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Yes, use or misuse of prescription CNS depressants can lead to problem use, known as a substance use disorder (SUD), which takes the form of addiction in severe cases. Long-term use of prescription CNS depressants, even as prescribed by a doctor, can cause some people to develop a tolerance, which means that they need higher and/or more frequent doses of the drug to get the desired effects. A SUD develops when continued use of the drug leads to negative consequences such as health problems or failure to meet responsibilities at work, school, or home, but despite all that the drug use continues.

Those who have become addicted to a prescription CNS depressant and stop using the drug abruptly may experience withdrawal. Withdrawal symptoms-which can begin as early as a few hours after the drug was last taken—include:

  • seizures
  • shakiness
  • anxiety
  • agitation
  • insomnia
  • overactive reflexes
  • increased heart rate, blood pressure, and temperature with sweating
  • hallucinations
  • severe cravings

People addicted to prescription CNS depressants should not attempt to stop taking them on their own. Withdrawal symptoms from these drugs can be severe and—in the case of certain medications-potentially life-threatening.

How can people get treatment for prescription CNS depressant addiction?

Individuals addicted to CNS depressants should undergo medically supervised detoxification because the dosage they take should be tapered gradually. In addition counseling through a rehab program should follow detox. One type of counseling, cognitive-behavioral therapy, focuses on modifying the person's thinking, expectations, and behaviors while improving ways to cope with life's stresses. Cognitive-behavioral therapy has helped people successfully adapt to stop using benzodiazepines.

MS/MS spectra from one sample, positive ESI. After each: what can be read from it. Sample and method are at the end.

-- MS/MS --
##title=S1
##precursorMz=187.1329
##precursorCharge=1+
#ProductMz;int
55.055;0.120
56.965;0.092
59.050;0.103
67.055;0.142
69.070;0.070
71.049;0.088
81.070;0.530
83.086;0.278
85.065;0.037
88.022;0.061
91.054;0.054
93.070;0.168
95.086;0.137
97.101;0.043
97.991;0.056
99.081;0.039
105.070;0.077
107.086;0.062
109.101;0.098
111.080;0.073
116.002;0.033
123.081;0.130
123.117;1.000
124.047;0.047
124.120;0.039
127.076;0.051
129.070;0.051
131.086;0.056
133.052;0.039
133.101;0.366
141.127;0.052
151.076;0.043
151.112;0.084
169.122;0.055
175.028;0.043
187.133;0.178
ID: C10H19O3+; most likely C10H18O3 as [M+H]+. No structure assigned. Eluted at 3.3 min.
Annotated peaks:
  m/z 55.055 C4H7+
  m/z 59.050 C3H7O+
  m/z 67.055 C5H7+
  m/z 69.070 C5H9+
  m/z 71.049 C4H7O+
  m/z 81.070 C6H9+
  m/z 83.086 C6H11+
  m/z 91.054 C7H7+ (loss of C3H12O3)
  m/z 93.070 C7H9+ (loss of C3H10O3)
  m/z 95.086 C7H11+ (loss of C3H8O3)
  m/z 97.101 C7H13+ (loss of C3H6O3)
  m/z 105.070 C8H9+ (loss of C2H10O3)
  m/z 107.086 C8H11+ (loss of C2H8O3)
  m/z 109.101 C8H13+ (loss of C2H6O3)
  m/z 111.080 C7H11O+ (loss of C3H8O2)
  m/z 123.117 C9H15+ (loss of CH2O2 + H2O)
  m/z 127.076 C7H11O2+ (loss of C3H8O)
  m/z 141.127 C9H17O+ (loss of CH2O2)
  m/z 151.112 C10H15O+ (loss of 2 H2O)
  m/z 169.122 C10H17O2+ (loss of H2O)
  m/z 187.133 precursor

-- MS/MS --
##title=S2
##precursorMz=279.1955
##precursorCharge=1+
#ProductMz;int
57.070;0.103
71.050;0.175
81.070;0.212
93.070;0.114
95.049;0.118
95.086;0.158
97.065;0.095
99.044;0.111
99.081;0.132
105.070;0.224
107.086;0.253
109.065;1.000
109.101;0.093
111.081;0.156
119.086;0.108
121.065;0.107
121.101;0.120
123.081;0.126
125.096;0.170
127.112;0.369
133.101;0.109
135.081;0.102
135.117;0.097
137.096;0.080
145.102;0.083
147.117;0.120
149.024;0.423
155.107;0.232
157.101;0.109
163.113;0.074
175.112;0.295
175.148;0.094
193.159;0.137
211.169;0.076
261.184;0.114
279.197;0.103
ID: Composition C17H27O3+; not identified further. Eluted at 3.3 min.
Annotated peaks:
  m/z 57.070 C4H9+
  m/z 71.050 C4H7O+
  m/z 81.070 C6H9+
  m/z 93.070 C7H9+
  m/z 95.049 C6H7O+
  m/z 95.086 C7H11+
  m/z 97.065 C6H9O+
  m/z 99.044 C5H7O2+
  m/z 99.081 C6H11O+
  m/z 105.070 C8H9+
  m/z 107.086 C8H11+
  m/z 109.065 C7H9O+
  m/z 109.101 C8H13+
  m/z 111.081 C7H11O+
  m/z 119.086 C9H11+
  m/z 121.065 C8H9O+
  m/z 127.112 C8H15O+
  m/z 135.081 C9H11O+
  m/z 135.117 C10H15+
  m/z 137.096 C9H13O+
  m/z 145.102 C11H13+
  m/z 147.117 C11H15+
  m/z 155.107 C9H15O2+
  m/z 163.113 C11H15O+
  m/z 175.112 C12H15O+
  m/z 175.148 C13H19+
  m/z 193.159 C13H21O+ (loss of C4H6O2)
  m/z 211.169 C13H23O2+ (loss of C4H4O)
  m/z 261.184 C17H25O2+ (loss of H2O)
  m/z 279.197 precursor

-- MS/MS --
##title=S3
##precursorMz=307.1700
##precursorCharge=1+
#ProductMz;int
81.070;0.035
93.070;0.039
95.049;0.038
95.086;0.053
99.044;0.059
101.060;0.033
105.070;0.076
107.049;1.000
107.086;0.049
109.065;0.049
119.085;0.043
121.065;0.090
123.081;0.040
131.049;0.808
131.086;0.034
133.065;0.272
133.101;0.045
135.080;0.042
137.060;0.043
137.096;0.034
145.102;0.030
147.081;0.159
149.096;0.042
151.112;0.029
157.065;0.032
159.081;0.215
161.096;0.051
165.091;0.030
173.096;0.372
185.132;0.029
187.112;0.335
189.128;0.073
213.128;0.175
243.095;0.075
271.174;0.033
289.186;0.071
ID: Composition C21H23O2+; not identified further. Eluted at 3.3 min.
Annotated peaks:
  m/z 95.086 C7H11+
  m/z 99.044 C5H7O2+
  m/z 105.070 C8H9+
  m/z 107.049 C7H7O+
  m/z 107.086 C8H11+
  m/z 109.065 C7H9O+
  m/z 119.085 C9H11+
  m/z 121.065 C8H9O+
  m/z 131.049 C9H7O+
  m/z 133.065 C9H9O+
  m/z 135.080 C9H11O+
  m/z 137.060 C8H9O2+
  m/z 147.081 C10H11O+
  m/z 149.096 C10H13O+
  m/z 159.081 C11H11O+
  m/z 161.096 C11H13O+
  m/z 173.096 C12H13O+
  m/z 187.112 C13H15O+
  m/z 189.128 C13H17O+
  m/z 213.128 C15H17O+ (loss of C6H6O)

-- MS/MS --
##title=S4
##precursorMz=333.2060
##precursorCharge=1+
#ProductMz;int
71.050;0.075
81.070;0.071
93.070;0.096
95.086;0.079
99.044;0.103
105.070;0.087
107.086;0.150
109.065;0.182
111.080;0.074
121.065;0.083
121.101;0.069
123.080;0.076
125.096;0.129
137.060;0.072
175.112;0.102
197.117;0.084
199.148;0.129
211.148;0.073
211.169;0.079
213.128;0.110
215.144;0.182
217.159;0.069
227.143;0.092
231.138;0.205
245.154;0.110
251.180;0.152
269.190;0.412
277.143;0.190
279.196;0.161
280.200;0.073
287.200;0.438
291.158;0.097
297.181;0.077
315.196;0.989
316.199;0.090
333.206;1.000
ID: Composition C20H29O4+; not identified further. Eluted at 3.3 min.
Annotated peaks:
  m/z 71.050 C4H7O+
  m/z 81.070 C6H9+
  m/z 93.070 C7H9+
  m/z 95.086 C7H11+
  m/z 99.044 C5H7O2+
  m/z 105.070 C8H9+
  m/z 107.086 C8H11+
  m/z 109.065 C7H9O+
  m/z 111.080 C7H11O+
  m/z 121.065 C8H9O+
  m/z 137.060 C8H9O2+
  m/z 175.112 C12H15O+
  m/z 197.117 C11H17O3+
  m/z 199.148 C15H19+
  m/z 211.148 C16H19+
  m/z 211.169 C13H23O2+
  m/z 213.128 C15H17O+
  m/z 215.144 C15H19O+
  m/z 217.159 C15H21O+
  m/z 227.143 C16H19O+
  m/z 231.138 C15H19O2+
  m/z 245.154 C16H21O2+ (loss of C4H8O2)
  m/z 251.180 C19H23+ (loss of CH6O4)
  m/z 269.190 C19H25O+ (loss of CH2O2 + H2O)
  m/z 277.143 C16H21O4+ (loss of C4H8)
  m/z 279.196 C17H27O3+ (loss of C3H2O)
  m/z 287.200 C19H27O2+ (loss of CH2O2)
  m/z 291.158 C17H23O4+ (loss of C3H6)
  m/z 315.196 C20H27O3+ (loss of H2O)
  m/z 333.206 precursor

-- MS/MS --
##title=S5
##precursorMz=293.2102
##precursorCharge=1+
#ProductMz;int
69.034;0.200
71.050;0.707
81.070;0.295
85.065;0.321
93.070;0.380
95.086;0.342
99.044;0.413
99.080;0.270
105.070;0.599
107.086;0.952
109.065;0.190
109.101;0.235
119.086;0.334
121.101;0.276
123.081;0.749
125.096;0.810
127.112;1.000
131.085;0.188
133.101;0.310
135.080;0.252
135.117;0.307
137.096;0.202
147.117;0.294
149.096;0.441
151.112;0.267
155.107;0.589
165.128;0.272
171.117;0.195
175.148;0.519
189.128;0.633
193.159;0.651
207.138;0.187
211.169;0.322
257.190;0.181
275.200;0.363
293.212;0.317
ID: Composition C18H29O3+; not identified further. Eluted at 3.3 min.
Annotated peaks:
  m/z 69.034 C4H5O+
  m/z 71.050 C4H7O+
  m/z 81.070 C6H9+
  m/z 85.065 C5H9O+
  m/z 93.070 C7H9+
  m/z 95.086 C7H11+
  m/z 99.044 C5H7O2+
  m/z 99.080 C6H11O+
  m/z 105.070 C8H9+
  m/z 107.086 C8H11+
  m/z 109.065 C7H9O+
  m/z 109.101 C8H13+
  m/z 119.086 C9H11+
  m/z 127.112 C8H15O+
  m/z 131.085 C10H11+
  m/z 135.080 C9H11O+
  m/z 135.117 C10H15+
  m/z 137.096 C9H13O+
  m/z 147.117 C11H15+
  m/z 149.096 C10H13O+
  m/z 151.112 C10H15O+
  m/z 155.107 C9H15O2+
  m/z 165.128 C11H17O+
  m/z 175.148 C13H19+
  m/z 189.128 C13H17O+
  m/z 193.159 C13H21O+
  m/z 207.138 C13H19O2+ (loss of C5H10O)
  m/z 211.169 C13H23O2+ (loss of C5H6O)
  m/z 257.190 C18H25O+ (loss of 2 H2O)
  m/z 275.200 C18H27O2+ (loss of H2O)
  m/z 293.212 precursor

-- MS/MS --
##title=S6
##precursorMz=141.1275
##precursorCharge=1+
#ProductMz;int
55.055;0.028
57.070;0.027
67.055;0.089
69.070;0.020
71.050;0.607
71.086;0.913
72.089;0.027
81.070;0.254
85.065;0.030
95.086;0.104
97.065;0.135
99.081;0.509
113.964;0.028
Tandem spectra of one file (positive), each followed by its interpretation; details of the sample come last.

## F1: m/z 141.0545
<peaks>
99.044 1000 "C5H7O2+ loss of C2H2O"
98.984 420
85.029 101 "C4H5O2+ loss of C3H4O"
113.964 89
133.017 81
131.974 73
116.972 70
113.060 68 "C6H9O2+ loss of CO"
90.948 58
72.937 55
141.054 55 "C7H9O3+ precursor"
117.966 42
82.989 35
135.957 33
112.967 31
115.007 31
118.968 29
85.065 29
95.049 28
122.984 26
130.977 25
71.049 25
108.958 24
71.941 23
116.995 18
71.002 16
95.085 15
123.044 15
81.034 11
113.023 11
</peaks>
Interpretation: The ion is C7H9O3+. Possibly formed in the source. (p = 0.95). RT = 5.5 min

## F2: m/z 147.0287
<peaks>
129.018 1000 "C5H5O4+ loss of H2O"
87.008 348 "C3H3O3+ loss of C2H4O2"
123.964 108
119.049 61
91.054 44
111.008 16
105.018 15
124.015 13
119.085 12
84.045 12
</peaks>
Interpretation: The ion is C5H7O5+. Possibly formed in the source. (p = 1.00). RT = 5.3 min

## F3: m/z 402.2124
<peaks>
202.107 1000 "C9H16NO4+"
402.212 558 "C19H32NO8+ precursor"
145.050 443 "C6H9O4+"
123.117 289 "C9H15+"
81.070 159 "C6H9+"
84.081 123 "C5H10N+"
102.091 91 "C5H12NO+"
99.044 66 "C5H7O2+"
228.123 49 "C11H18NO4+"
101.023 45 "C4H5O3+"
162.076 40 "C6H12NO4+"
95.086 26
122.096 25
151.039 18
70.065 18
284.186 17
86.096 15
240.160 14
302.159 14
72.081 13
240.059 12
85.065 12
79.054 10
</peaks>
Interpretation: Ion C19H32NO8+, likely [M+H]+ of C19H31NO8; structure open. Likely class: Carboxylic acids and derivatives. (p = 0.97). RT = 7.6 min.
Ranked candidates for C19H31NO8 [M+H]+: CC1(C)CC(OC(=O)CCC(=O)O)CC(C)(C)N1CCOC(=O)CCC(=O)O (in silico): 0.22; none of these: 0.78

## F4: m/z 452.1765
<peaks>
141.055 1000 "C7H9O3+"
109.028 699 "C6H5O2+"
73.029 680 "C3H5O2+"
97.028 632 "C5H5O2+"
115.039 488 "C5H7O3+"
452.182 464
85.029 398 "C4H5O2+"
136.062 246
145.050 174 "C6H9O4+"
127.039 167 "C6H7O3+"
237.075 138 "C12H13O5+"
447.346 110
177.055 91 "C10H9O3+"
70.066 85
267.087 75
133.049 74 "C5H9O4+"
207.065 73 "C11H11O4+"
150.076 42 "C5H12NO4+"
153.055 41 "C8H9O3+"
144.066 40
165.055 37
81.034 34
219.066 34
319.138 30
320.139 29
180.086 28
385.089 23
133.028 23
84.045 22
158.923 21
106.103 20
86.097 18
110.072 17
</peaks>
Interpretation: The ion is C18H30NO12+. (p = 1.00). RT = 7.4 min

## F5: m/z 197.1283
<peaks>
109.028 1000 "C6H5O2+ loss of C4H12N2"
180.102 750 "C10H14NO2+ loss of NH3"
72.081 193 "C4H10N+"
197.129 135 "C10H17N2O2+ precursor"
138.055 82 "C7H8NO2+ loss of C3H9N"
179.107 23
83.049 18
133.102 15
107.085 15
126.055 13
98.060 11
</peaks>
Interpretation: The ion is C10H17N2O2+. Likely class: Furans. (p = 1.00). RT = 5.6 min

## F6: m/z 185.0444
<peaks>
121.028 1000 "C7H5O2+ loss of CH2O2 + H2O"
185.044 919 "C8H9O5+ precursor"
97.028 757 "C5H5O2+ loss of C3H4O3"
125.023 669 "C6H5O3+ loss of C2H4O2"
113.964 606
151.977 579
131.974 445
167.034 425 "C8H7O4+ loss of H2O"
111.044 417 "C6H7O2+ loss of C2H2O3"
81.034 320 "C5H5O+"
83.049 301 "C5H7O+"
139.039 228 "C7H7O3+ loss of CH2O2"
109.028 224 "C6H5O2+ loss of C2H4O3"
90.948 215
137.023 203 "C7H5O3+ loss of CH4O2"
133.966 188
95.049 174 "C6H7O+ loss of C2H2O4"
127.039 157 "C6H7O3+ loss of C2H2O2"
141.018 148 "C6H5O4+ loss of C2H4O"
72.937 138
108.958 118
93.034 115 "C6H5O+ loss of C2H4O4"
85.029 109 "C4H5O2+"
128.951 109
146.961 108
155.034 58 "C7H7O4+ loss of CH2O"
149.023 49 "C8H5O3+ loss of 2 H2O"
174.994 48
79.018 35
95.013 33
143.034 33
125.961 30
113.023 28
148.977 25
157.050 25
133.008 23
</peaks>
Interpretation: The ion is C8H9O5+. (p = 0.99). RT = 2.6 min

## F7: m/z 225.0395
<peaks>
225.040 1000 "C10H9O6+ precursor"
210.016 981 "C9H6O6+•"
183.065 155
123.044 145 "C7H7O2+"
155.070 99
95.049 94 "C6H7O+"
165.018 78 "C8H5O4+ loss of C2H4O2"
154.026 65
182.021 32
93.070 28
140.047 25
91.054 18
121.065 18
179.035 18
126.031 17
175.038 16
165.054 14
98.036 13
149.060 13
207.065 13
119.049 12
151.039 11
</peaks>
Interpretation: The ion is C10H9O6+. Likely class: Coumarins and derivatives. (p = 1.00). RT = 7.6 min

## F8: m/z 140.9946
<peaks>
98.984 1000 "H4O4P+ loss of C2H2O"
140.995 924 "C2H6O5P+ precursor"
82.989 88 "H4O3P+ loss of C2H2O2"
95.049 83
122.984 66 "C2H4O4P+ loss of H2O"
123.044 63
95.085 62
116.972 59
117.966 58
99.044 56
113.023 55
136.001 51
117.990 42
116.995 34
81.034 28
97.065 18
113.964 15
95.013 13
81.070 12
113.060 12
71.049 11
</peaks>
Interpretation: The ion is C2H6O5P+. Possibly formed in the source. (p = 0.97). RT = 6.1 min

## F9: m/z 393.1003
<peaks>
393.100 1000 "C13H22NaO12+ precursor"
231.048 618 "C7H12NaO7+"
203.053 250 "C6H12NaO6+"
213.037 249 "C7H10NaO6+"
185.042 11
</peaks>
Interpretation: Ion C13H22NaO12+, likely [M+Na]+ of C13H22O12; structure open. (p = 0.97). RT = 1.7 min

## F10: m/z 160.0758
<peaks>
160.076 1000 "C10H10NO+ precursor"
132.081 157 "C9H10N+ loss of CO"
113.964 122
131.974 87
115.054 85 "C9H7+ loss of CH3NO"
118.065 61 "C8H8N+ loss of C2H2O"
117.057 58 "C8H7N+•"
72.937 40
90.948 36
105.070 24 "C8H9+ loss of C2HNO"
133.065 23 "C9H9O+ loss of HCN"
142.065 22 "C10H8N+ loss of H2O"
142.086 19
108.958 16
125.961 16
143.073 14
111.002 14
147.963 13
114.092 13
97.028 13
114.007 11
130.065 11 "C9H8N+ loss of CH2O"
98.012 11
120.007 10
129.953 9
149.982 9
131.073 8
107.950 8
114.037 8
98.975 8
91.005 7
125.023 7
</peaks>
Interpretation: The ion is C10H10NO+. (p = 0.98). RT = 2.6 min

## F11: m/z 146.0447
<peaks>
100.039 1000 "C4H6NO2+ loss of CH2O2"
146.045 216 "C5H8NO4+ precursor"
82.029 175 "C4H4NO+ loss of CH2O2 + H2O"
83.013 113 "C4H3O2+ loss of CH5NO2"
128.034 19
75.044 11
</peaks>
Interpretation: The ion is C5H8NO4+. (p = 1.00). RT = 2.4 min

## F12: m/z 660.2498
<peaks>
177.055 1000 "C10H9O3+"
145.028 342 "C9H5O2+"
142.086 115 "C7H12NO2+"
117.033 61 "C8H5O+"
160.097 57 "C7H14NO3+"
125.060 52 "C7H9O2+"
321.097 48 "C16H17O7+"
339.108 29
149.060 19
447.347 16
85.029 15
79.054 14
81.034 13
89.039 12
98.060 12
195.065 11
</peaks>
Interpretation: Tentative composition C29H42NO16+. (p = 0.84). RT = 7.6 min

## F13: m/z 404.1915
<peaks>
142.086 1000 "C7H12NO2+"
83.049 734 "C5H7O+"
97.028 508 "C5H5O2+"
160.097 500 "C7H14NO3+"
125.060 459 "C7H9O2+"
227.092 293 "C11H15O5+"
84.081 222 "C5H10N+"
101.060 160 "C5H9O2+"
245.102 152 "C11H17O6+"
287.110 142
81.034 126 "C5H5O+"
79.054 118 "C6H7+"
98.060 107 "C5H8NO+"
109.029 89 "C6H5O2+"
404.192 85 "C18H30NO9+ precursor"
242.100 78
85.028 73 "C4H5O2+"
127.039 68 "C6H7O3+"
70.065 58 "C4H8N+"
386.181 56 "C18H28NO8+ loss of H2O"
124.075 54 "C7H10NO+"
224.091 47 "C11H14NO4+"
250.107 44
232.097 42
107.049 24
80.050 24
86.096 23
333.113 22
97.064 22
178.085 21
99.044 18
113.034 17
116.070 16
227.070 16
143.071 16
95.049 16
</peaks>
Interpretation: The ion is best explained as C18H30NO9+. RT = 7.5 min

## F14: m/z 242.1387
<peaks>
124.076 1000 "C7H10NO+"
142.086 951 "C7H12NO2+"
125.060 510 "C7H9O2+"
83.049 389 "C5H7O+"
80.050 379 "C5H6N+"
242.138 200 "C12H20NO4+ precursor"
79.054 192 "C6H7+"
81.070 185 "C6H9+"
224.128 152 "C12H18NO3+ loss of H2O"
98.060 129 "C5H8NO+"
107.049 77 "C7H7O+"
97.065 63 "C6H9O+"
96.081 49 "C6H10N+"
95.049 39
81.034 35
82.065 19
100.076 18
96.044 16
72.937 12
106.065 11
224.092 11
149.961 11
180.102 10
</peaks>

Often prescription CNS depressant misuse occurs along with the use of other drugs, such as alcohol or opioids. In those cases, the person should seek treatment that addresses the multiple addictions.

If you or a loved one is struggling with substance addiction and would like to explore treatment options, feel free to give us a call at (800) 851-3291. Florida Center for Recovery (FCR) offers addiction treatment with specialized therapies for individuals 18 and older through private inpatient rehab services. Established in 2002, FCR is a medical detox and rehabilitation facility providing comprehensive therapeutic programs to treat addiction and its underlying related mental health conditions. Our addiction treatment programs offer variable lengths of stay, which allows each client to anchor recovery behaviors needed for lasting change.

For more information about our rehab programs, you may also visit our online booklet Florida-Center-for-Recovery-Booklet for a better insight into our diverse comprehensive therapies.

Florida Center for Recovery
Helping Individuals Struggling with Substance Addiction Recover Since 2002.

Category: Drug Information on 18 July 2019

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